Refreshed for the next day, MYPs woke up to a speech from the Right Honourable John Bercow MP, Speaker of the House of Commons, who spoke eloquently on the issues of modernising parliament, the importance of having a youth voice and why he is personally so passionate about the Youth Parliament. It was an honour and a privilege for the Procedure Group team to host Mr Bercow’s visit to the Annual Sitting and I’m sure that all MYPs would agree that his words of wisdom will stay with us for a long time.
The afternoon Q&A Session was also a huge success. The panel spoke about a range of issues including Brexit and Votes at 16. The panel was chaired by former member of Parliament Julie Hilling. We thank all of the panellists for their time.
The Big Vote sessions were the major highlight of the weekend, with MYPs from across the country coming together in order to discuss issues facing young people. The quality of debate was incredible on both days with key points being made on each motion. MYPs passed 16 motions over the weekend, which means that they are now in the UK Youth Parliament manifesto. Members of Youth Parliament will now use the manifesto to prioritise their top ten issues; the top 10 most voted for issues will feature on this year’s Make Your Mark ballot, which is being launched nationwide on August 12th. The Big Vote is such a key part of the UK Youth Parliament calendar and MYPs should be proud of their debates this year!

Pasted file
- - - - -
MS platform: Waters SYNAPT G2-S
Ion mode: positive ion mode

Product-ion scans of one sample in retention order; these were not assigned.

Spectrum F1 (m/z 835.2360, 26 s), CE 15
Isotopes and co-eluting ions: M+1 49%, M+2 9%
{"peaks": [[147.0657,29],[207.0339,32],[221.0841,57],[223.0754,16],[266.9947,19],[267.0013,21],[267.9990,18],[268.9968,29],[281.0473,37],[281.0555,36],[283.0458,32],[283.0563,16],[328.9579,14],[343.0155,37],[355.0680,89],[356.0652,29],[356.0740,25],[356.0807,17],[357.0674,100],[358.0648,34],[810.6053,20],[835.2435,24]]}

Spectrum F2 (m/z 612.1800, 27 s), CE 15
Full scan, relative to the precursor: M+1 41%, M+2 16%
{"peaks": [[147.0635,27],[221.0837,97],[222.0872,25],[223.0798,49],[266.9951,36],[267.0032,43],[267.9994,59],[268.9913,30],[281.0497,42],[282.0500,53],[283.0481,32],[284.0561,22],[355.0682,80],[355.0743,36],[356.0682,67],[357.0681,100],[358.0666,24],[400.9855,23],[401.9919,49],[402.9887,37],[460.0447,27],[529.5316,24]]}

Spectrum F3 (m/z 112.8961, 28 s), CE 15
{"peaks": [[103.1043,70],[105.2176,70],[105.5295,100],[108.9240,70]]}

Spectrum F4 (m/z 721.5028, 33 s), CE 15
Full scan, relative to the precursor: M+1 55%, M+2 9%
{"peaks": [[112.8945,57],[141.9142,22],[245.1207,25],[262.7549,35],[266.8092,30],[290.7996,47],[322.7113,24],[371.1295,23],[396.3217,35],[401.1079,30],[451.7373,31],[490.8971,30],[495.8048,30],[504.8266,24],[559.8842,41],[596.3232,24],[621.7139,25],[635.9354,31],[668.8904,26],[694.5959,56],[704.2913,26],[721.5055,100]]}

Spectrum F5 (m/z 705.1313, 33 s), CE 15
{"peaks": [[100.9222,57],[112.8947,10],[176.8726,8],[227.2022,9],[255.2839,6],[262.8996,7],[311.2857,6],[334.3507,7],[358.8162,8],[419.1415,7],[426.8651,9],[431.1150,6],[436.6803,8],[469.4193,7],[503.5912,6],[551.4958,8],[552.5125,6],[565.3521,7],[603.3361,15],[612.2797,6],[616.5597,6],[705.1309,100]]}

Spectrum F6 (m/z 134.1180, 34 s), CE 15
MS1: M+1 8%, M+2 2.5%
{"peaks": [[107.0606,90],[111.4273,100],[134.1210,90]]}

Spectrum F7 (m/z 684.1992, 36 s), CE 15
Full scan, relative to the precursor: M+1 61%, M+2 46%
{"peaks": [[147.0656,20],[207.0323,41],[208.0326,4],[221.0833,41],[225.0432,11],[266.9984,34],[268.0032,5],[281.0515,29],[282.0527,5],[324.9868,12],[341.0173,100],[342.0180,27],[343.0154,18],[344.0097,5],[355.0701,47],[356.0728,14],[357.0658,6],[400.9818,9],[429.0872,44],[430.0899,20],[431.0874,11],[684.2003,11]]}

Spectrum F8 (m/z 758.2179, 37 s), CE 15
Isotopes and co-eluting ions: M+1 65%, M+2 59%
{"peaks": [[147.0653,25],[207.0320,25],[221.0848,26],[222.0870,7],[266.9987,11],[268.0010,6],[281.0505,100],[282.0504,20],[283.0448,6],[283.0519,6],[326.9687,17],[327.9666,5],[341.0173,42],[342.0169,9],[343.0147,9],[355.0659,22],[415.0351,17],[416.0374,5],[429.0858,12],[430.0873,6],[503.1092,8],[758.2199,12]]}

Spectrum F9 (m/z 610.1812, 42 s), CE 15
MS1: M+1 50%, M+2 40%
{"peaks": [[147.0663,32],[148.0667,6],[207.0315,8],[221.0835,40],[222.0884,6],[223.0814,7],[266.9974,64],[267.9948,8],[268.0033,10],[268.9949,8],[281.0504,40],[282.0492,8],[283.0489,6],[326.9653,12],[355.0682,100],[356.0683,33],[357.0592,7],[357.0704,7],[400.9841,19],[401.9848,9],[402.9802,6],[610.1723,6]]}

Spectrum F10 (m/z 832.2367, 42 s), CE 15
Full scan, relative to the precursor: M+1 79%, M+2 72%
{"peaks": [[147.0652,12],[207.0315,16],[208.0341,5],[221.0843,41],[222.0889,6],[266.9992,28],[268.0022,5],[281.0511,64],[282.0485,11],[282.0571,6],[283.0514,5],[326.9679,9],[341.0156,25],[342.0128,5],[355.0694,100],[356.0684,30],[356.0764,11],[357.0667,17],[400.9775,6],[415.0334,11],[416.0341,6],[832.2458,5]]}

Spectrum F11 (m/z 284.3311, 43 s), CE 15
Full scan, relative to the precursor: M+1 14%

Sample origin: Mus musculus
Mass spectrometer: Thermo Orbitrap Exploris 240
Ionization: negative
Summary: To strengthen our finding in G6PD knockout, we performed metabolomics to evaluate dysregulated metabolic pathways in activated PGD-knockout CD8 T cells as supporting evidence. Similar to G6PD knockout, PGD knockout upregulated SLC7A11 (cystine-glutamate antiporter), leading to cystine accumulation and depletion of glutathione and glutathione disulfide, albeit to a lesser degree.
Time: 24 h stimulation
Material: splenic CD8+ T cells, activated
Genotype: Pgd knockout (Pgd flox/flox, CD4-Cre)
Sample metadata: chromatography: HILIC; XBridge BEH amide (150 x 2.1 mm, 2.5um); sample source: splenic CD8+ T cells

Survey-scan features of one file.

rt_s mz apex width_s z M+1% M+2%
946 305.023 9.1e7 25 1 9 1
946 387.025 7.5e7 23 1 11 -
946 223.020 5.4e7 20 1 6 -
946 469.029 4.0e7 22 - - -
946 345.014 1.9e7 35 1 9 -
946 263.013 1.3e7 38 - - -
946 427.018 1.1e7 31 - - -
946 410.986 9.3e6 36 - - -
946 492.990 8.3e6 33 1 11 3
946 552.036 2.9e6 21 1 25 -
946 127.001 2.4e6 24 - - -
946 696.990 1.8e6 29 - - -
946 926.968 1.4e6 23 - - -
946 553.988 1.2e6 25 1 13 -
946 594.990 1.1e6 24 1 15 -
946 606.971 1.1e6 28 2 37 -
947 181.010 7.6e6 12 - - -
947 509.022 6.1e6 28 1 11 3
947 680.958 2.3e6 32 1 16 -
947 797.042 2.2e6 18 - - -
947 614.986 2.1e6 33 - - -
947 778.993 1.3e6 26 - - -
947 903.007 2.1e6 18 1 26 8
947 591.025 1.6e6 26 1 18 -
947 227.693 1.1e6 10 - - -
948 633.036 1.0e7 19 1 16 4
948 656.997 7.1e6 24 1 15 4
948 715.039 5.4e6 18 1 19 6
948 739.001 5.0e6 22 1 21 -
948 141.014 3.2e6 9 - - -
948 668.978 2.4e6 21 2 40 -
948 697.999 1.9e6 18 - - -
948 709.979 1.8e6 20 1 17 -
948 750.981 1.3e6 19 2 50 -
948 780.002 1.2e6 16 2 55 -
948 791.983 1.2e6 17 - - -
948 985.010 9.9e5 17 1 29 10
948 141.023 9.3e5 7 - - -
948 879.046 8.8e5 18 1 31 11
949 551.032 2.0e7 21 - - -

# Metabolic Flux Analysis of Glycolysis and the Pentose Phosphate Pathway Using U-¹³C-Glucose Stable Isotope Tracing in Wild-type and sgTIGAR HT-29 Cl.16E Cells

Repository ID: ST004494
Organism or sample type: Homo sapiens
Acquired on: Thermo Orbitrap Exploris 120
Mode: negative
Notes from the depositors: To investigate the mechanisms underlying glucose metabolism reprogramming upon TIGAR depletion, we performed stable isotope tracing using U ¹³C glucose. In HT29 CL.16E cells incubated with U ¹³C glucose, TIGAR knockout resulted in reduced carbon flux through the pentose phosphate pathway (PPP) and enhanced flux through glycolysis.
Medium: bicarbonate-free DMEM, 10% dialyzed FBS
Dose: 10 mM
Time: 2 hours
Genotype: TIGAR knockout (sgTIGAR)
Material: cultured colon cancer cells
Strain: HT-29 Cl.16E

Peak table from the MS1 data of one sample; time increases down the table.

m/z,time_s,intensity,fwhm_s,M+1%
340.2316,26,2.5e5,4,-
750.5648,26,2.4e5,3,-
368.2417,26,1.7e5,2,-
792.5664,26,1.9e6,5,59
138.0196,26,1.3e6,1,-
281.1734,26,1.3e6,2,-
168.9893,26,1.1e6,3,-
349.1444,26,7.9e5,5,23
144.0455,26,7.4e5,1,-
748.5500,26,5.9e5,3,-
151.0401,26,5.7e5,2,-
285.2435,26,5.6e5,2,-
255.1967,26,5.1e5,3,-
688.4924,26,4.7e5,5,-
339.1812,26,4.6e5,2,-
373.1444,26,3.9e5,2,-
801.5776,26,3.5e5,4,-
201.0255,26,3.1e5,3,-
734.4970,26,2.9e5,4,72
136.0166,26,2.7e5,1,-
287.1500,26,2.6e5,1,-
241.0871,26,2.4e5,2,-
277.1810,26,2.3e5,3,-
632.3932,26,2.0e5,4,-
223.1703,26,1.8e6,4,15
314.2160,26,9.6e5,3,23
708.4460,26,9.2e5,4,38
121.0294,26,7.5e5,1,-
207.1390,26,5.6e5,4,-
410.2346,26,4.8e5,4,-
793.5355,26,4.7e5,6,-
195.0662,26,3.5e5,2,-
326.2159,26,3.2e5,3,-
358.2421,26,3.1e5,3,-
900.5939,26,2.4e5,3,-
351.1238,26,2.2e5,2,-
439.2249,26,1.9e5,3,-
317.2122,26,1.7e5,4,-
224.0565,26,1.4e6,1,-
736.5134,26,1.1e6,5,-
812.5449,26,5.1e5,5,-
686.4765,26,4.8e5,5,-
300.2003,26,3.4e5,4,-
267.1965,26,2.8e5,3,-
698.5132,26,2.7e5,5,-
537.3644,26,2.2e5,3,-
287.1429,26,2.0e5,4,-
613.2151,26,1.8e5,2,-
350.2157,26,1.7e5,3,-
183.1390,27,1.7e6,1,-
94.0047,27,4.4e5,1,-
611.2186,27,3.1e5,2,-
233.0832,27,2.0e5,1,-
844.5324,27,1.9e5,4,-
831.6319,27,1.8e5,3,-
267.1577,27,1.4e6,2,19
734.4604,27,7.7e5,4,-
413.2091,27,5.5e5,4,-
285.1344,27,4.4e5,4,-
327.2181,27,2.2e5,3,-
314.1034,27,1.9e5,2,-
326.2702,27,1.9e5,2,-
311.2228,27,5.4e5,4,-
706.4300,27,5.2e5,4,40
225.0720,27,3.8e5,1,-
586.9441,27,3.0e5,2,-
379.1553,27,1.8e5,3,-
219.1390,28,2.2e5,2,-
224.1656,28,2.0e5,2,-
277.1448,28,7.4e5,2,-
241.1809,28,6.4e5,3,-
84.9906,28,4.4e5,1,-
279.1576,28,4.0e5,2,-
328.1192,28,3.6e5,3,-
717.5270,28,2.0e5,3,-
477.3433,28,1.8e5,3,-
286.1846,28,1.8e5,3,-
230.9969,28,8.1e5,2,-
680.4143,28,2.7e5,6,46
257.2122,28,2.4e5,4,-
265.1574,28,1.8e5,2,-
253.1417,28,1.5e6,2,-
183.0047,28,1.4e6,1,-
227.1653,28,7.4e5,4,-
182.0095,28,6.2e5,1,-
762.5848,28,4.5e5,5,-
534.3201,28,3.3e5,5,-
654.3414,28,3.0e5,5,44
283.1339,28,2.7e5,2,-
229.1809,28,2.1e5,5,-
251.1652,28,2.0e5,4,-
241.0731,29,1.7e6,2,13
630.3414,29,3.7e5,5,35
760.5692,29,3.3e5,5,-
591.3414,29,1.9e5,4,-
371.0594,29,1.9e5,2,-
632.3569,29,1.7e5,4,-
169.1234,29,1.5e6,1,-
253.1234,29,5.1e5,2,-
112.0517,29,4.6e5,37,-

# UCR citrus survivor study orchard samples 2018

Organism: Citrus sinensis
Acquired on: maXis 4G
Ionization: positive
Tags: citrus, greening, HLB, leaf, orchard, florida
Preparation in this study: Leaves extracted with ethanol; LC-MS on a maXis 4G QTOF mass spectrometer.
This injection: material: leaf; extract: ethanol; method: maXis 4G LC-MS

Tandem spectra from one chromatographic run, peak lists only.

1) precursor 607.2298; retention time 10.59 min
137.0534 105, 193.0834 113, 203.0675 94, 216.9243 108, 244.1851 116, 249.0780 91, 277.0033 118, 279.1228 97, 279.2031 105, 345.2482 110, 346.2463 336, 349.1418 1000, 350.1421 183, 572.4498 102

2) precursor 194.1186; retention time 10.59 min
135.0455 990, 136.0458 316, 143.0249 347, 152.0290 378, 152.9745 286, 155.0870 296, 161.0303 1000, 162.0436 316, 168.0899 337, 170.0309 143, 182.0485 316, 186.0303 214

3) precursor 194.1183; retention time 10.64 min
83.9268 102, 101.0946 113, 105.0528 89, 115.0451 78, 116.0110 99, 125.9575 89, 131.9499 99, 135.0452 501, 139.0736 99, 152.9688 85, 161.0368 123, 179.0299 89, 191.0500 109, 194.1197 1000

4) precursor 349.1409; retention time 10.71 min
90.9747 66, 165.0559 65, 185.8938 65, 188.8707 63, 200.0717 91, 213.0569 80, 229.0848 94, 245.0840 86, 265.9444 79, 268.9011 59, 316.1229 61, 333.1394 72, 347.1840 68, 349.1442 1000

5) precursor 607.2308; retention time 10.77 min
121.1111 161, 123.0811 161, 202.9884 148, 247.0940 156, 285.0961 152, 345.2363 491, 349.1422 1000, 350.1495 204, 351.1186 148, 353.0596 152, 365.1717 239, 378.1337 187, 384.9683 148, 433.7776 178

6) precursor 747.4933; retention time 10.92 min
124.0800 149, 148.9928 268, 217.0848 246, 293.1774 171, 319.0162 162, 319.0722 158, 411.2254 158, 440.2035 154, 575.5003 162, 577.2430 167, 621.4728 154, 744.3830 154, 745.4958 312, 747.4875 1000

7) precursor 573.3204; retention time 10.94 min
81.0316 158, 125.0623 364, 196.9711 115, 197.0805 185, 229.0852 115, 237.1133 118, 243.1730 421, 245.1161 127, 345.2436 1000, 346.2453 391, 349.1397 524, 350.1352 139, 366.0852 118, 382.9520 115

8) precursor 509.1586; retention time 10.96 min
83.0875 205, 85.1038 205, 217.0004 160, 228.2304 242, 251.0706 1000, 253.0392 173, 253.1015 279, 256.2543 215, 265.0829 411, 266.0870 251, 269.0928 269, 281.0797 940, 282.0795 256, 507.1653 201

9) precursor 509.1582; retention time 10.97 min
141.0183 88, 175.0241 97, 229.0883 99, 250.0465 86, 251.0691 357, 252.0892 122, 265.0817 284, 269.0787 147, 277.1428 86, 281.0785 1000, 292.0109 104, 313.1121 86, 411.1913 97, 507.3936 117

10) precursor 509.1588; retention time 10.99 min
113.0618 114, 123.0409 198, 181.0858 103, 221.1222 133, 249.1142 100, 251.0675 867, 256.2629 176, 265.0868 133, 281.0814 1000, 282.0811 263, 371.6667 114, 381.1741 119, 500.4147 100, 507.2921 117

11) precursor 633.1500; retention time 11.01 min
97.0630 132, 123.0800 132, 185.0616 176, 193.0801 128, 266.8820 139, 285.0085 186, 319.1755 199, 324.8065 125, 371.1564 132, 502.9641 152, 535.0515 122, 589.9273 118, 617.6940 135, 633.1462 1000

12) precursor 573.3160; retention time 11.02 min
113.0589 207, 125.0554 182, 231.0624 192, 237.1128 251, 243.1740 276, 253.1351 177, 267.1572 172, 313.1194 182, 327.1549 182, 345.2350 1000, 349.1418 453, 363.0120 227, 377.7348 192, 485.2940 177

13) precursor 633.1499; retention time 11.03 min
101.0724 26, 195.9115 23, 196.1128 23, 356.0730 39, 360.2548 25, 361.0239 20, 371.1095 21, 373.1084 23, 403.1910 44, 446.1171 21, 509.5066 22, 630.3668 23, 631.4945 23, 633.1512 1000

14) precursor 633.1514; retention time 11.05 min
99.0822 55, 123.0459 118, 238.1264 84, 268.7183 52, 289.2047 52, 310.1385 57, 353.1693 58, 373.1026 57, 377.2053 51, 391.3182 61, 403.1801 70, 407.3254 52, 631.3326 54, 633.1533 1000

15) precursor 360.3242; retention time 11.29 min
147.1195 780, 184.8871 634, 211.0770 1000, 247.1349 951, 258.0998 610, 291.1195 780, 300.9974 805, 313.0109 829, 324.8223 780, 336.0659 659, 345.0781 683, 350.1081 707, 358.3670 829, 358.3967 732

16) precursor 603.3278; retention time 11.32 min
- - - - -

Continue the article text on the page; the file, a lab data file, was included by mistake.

Ultimately, Annual Sitting 2017 was a huge success. Members of Youth Parliament had a brilliant weekend and on behalf of the Procedures Group, we had a great time leading your workshops and your other sessions (especially delivering the Procedure Group dance!!). #UKYP17 was brilliant, let’s keep up the passion and deliver to our constituents!